Victory compares the Hammer S to the Breakout from Harley Davidson. I don’t disagree. It is a suitable apples-to-apples comparison and Victory claims a win with specs only marginally better. Three more cubic inches, eight pounds less weight and a handful of torque don’t make for a clear victory for the Victory, in my opinion; but I don’t want to jump on that bandwagon. Instead, let’s look at the Raider from Yamaha’s Star cruiser lineup.
The Raider completely lacks the “Nessy” swoop so prevalent with Victory, and the rear fender, seat shape and tank-mounted console gives the Raider a decidedly Harley-ish vibe, much more so than the Hammer. This is interesting because both companies are in direct competition with the bikes from Milwaukee, and one seems to embrace the look, while the other seeks to establish a new look all its own. How effective are the results depend entirely on your personal tastes.
Star keeps its performance cards close to the vest, as usual, but it does squeak out a win in the displacement category with a 113 cubic-inch mill over the 106-inch Freedom from Victory. Air-cooling keeps both powerplants clean and “looking right,” a crucial component for the U.S. market. The Star tranny, however, only comes with five speeds to the Victory’s six, so Victory pulls out a minor win there, though I can’t say where the advantage to Victory falls; could be lower cruising rpm on the highway, or simply better ratios down low for powerband control.
Price is almost a wash, with the Raider eking out a minor win at $14,990, just a tad under the Hammer with its $15,499 sticker, but this discrepancy is not a deal-breaker by any means.
My husband and fellow writer, TJ Hinton, says, “Once again Victory makes a bike that I find attractive by dropping some of its distinctive overlapping-arc look. Simply by straightening the rear fender and adding the cafe’ racer-ish rear end, the factory managed to moderate just enough for my personal tastes. Love the headlight housing and cut-down front fender with the big usd front forks and blackout treatment; it makes for a solid, mean-looking ride.”
"I keep saying I don’t care much for the Victory style, but this bike really is a blast to ride. Get just a little twisty with it and the rumble of the V-Twin roars making you feel like an apex predator on the road. The seat feels a little wide with your feet down, but once you pick your feet up, the saddle is comfortable all the way across the butt. If you feel like you’re ready to move on from a sportbike and still have antiquated ideas about what cruisers are, do yourself a favor and look at the Hammer S."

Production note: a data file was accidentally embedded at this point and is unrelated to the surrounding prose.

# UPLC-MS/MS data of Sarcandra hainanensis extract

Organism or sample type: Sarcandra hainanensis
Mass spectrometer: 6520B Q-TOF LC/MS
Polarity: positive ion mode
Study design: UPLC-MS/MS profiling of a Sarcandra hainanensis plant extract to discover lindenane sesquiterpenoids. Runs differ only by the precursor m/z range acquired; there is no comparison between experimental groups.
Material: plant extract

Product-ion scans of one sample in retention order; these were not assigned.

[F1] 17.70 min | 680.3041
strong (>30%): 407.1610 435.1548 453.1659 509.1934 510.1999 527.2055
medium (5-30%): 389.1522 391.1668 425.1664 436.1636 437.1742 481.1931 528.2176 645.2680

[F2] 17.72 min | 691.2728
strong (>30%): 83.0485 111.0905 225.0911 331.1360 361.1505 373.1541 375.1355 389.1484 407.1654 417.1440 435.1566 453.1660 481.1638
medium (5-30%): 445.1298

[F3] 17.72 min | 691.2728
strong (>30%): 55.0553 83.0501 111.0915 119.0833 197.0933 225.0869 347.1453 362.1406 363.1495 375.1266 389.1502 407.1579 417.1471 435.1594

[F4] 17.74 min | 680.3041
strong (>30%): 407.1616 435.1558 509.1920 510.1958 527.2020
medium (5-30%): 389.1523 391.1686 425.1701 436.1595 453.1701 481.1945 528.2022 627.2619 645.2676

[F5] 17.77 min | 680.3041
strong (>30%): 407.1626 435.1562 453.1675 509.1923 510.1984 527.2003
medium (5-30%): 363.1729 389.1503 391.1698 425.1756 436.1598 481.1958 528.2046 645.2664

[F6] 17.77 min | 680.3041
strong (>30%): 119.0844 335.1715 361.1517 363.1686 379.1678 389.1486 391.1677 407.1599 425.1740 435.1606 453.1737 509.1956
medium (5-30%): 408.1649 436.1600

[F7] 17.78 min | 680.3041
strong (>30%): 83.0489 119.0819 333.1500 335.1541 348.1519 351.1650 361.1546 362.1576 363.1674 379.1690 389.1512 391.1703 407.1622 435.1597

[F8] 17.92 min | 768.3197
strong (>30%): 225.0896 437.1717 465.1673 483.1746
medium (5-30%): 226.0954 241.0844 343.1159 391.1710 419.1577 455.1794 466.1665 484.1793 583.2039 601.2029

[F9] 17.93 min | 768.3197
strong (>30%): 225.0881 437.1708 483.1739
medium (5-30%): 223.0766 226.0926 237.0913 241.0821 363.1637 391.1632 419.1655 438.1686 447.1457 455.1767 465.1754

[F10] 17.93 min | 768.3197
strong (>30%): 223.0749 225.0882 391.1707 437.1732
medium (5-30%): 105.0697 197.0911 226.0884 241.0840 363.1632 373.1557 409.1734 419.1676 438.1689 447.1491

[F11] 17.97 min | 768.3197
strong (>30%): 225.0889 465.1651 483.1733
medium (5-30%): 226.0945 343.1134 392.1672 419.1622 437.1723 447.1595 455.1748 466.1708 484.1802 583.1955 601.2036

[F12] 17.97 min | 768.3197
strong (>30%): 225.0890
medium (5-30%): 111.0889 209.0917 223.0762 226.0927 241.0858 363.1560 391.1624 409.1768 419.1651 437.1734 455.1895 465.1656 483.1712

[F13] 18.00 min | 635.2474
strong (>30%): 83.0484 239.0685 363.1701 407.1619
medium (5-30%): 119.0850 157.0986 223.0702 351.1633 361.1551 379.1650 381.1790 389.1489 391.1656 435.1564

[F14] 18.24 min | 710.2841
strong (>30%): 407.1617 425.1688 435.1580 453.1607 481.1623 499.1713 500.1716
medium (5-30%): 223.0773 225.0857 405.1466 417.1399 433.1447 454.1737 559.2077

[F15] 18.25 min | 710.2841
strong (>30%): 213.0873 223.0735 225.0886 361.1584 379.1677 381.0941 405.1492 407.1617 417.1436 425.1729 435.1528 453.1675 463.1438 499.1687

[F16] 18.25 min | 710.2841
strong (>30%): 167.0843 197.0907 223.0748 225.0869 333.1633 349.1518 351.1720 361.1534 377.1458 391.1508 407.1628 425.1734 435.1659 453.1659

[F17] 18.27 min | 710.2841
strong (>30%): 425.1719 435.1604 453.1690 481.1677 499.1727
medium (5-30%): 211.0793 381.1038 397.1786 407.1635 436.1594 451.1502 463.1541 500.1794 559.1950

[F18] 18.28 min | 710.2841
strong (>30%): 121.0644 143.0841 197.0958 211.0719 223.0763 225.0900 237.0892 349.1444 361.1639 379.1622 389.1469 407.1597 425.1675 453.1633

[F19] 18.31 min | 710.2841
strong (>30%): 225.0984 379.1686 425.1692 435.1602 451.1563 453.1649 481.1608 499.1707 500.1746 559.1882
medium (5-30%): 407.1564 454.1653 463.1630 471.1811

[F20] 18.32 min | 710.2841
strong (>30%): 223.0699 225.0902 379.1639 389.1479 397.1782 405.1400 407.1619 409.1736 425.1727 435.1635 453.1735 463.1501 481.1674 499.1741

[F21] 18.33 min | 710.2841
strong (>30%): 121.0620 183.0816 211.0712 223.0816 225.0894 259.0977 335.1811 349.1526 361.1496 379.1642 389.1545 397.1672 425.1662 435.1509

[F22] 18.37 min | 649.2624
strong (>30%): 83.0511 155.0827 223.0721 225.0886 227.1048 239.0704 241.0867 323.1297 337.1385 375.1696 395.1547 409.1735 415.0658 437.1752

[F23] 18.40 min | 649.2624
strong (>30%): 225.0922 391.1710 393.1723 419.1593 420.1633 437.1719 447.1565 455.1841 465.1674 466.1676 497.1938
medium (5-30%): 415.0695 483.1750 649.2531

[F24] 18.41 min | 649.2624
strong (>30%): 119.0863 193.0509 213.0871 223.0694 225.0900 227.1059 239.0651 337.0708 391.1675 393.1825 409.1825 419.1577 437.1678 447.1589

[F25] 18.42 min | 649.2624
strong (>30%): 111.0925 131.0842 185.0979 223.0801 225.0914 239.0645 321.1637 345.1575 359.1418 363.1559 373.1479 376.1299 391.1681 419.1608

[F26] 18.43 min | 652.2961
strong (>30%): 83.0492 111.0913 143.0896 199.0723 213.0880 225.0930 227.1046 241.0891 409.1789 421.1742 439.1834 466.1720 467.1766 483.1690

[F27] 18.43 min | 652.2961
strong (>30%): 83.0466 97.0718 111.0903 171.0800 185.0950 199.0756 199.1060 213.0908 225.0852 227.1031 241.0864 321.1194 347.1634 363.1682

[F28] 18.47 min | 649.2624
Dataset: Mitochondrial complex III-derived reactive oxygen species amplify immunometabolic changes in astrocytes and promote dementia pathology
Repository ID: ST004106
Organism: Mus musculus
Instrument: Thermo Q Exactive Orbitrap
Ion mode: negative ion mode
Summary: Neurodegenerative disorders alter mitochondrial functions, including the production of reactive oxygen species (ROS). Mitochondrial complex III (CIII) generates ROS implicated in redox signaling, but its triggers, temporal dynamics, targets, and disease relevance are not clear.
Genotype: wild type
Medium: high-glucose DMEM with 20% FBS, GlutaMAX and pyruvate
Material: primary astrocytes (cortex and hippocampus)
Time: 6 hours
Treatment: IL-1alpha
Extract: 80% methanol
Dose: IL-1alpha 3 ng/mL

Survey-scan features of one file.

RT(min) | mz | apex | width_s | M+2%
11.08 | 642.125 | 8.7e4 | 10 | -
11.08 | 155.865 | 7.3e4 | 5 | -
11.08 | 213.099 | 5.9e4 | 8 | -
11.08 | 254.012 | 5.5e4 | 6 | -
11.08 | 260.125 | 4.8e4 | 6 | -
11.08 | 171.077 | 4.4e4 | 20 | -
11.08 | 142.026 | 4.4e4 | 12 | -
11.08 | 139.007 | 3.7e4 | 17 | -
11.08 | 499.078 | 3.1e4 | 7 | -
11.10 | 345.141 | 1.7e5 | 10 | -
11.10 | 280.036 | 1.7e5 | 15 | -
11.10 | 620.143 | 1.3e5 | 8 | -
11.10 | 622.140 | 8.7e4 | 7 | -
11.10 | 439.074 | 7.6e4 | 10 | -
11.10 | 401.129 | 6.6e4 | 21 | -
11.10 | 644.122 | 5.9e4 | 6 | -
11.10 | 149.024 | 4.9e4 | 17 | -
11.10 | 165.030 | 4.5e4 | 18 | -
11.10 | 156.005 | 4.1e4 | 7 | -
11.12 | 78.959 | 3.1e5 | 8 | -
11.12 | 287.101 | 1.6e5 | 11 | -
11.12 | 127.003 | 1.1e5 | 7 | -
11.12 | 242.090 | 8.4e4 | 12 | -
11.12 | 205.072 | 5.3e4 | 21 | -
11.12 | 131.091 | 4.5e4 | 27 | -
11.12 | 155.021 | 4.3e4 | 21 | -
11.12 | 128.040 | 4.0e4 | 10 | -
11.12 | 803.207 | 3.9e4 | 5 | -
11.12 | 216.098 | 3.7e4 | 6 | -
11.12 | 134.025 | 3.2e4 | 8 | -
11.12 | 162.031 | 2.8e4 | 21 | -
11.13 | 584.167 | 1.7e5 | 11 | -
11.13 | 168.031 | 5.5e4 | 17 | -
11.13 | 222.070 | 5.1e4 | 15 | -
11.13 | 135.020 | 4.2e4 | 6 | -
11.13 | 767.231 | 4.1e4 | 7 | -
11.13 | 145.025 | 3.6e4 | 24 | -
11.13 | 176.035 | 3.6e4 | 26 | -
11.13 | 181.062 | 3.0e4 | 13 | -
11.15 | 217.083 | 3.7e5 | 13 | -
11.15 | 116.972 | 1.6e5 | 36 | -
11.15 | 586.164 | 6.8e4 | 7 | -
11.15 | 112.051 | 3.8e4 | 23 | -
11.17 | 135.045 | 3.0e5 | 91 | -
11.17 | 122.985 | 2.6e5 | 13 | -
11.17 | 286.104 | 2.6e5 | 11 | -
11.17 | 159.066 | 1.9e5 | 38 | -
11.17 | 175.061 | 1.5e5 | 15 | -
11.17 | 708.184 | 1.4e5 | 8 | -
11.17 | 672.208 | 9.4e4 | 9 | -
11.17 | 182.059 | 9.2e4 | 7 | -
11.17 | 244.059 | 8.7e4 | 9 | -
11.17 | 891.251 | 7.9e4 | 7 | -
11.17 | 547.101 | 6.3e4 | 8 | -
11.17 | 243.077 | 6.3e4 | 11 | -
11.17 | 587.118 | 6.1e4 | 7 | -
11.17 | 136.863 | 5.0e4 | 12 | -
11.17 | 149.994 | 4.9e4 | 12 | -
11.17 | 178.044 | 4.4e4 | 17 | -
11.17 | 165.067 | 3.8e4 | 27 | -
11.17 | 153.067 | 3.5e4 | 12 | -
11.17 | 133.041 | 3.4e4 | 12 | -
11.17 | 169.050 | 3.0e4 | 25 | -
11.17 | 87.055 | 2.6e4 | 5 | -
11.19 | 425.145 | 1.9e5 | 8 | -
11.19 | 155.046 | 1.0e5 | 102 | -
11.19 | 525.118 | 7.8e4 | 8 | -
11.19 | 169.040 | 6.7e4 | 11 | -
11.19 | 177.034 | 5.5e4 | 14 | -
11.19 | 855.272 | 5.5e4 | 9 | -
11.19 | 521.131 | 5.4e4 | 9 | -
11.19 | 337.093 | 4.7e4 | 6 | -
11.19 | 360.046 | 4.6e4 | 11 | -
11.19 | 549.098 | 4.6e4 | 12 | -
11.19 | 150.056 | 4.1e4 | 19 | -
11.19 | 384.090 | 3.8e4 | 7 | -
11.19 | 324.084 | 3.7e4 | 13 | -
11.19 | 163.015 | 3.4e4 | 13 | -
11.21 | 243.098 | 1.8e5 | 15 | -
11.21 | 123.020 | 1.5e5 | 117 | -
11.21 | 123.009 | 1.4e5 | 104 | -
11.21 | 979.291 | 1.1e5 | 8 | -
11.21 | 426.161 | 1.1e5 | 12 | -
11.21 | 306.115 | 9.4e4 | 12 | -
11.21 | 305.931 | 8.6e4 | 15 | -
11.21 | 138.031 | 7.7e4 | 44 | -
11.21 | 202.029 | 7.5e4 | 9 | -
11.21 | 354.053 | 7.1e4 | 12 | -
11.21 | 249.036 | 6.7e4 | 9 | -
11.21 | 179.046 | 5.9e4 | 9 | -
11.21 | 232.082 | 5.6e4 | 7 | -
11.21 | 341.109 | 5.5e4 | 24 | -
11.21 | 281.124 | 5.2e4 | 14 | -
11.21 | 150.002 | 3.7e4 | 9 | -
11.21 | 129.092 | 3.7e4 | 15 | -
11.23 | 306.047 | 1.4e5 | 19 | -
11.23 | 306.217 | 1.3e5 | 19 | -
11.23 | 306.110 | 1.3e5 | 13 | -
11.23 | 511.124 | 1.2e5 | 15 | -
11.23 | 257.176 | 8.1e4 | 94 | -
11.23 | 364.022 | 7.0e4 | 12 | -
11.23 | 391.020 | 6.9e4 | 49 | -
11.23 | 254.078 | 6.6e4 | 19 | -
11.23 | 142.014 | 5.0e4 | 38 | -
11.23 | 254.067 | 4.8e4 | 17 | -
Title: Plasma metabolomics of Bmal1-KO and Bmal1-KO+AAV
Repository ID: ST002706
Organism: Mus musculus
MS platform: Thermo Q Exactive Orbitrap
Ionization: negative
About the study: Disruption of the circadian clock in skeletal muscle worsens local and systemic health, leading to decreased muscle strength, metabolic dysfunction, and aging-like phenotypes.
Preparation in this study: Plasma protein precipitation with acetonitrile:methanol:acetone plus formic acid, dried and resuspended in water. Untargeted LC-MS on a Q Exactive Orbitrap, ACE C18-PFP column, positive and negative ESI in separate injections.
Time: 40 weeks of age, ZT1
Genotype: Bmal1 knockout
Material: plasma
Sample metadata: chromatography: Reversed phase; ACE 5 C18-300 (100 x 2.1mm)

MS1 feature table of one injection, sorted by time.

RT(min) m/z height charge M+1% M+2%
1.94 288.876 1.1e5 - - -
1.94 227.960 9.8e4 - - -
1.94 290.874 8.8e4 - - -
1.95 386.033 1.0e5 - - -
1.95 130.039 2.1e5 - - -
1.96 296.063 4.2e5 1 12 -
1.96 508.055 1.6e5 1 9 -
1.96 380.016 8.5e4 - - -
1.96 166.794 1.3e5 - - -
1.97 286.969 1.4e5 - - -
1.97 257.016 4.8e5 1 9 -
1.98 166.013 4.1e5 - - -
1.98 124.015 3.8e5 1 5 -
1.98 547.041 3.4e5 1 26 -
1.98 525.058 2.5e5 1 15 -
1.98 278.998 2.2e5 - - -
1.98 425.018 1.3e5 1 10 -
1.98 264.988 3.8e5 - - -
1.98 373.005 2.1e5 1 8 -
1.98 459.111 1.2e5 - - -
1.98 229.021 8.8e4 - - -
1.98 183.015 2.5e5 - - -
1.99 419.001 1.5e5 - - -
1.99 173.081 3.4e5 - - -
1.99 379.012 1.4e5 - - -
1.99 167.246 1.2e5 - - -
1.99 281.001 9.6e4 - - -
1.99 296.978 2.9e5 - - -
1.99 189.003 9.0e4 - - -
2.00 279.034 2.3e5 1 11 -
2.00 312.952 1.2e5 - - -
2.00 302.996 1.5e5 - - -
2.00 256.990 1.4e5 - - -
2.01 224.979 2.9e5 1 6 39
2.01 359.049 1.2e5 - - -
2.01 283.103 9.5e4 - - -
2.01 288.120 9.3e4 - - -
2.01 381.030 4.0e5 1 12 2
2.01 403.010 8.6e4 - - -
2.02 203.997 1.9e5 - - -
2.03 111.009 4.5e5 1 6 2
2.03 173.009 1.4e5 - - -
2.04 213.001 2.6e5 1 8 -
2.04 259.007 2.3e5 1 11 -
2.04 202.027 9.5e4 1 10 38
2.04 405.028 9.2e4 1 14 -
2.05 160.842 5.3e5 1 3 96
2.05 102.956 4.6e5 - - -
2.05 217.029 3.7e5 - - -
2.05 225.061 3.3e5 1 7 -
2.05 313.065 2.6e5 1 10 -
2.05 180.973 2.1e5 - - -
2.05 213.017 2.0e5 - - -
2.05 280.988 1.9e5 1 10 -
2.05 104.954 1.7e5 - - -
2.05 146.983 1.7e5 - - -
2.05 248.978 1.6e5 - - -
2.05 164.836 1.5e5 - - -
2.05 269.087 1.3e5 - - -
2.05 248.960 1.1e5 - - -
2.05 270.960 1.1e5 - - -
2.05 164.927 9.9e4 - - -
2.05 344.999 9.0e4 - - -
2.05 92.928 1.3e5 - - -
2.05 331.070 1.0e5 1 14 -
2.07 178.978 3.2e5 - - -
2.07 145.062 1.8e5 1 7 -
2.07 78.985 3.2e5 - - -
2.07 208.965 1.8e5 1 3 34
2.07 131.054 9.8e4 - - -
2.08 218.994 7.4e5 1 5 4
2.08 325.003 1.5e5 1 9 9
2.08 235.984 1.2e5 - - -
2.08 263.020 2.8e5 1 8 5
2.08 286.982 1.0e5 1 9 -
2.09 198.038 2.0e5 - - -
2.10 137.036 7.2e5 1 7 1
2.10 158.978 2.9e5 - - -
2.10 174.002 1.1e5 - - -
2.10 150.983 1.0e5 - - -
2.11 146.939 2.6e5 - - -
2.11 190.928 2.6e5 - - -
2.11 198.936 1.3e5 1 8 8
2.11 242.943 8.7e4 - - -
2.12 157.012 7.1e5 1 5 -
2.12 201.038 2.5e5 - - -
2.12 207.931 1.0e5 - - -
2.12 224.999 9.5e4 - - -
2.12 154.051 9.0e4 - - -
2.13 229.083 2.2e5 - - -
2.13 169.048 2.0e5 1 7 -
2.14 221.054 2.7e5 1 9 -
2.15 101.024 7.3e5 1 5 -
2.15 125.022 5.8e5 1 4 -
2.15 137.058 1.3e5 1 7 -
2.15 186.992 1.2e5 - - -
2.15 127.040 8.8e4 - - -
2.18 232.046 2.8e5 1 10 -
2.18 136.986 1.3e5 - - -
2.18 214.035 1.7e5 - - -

|Engine Type:||Four-stroke, 50-degree Freedom 106/ 6 V-Twin|
|Valve Train:||SOHC - 4\Four Valves per Cylinder/Hydraulic Lifters & Cam Chain Adjusters|
|Displacement:||106 cubic inches (1,731 cc)|
|Drive/Driven Clutch:||Wet Multi-Plate/Diaphragm Spring|
|Cooling:||Air & Oil|
|Fuel System:||Electronic Fuel Injection with dual 45mm throttle body|
|Exhaust:||Dual-Large Bore Slash-Cut with Common Volume|
|Battery:||YTX20HL-BS/12 Volt 18 Amp Hour 310 CCA|
|Charging System:||38 Amps Max Output|
|Clutch Type:||Wet Multi-Plate / Diaphragm Spring|
|Transmission/Final Drive:||Carbon Fiber Reinforced Belt|
|Transmission/Primary Drive:||Gear Drive with Torque Compensator|
|Transmission Type:||Six-Speed Overdrive/Constant Mesh|
|Final Drive Type:||Carbon Fiber Reinforced Belt|
|Primary Drive Type and Ratio:||Gear Drive With Torque Compensator - 1.49:1|
|Swingarm:||Forged and Cast Aluminum with Rising Rate Linkage|
|Front Suspension:||43 mm Telescopic Fork, 5.1-inch travel|
|Rear Suspension:||Single Monotube Gas/Preload Adjustable, 3.9-inch travel|
|Brake System Type:||Not Linked|
|Front Brakes:||Dual 300 x 5 mm/Floating Rotor/Four-Piston Calipers|
|Rear Brakes:||Single 300 x 5 mm/ Floating Rotor/Two-Piston Caliper|
|ABS/Cruise Control:||Not Equipped|
|Front Wheel:||Cast 18 x 3.5 inches|
|Rear Wheel:||Cast 18 x 8.5 inches|
|Front Tire:||Dunlop D418F Elite 3 130/70R18 63H|
|Rear Tire:||Dunlop D419 Elite 3 250/40R18 81V|
|Seat Height:||26.5 inches|
|Ground Clearance:||5.8 inches|
|Oil Capacity:||5.0 Quarts|
|Fuel Capacity:||4.5 gallons|
|Fuel Reserve:||1 Gallon|
|Recommended Fuel:||Premium Unleaded|
|Dry Weight:||672 Pounds|
|Wet Weight:||702 Pounds|
|GAWR:||Front: 415 Pounds, Rear: 758 Pounds|
|Maximum Load Capacity:||471 Pounds|
|2016:||Gloss Black with Havasu Red Racing Stripes|
|2017:||Gloss Black with White Racing Stripes|
Source: Victory Cruiser Owner’s Manual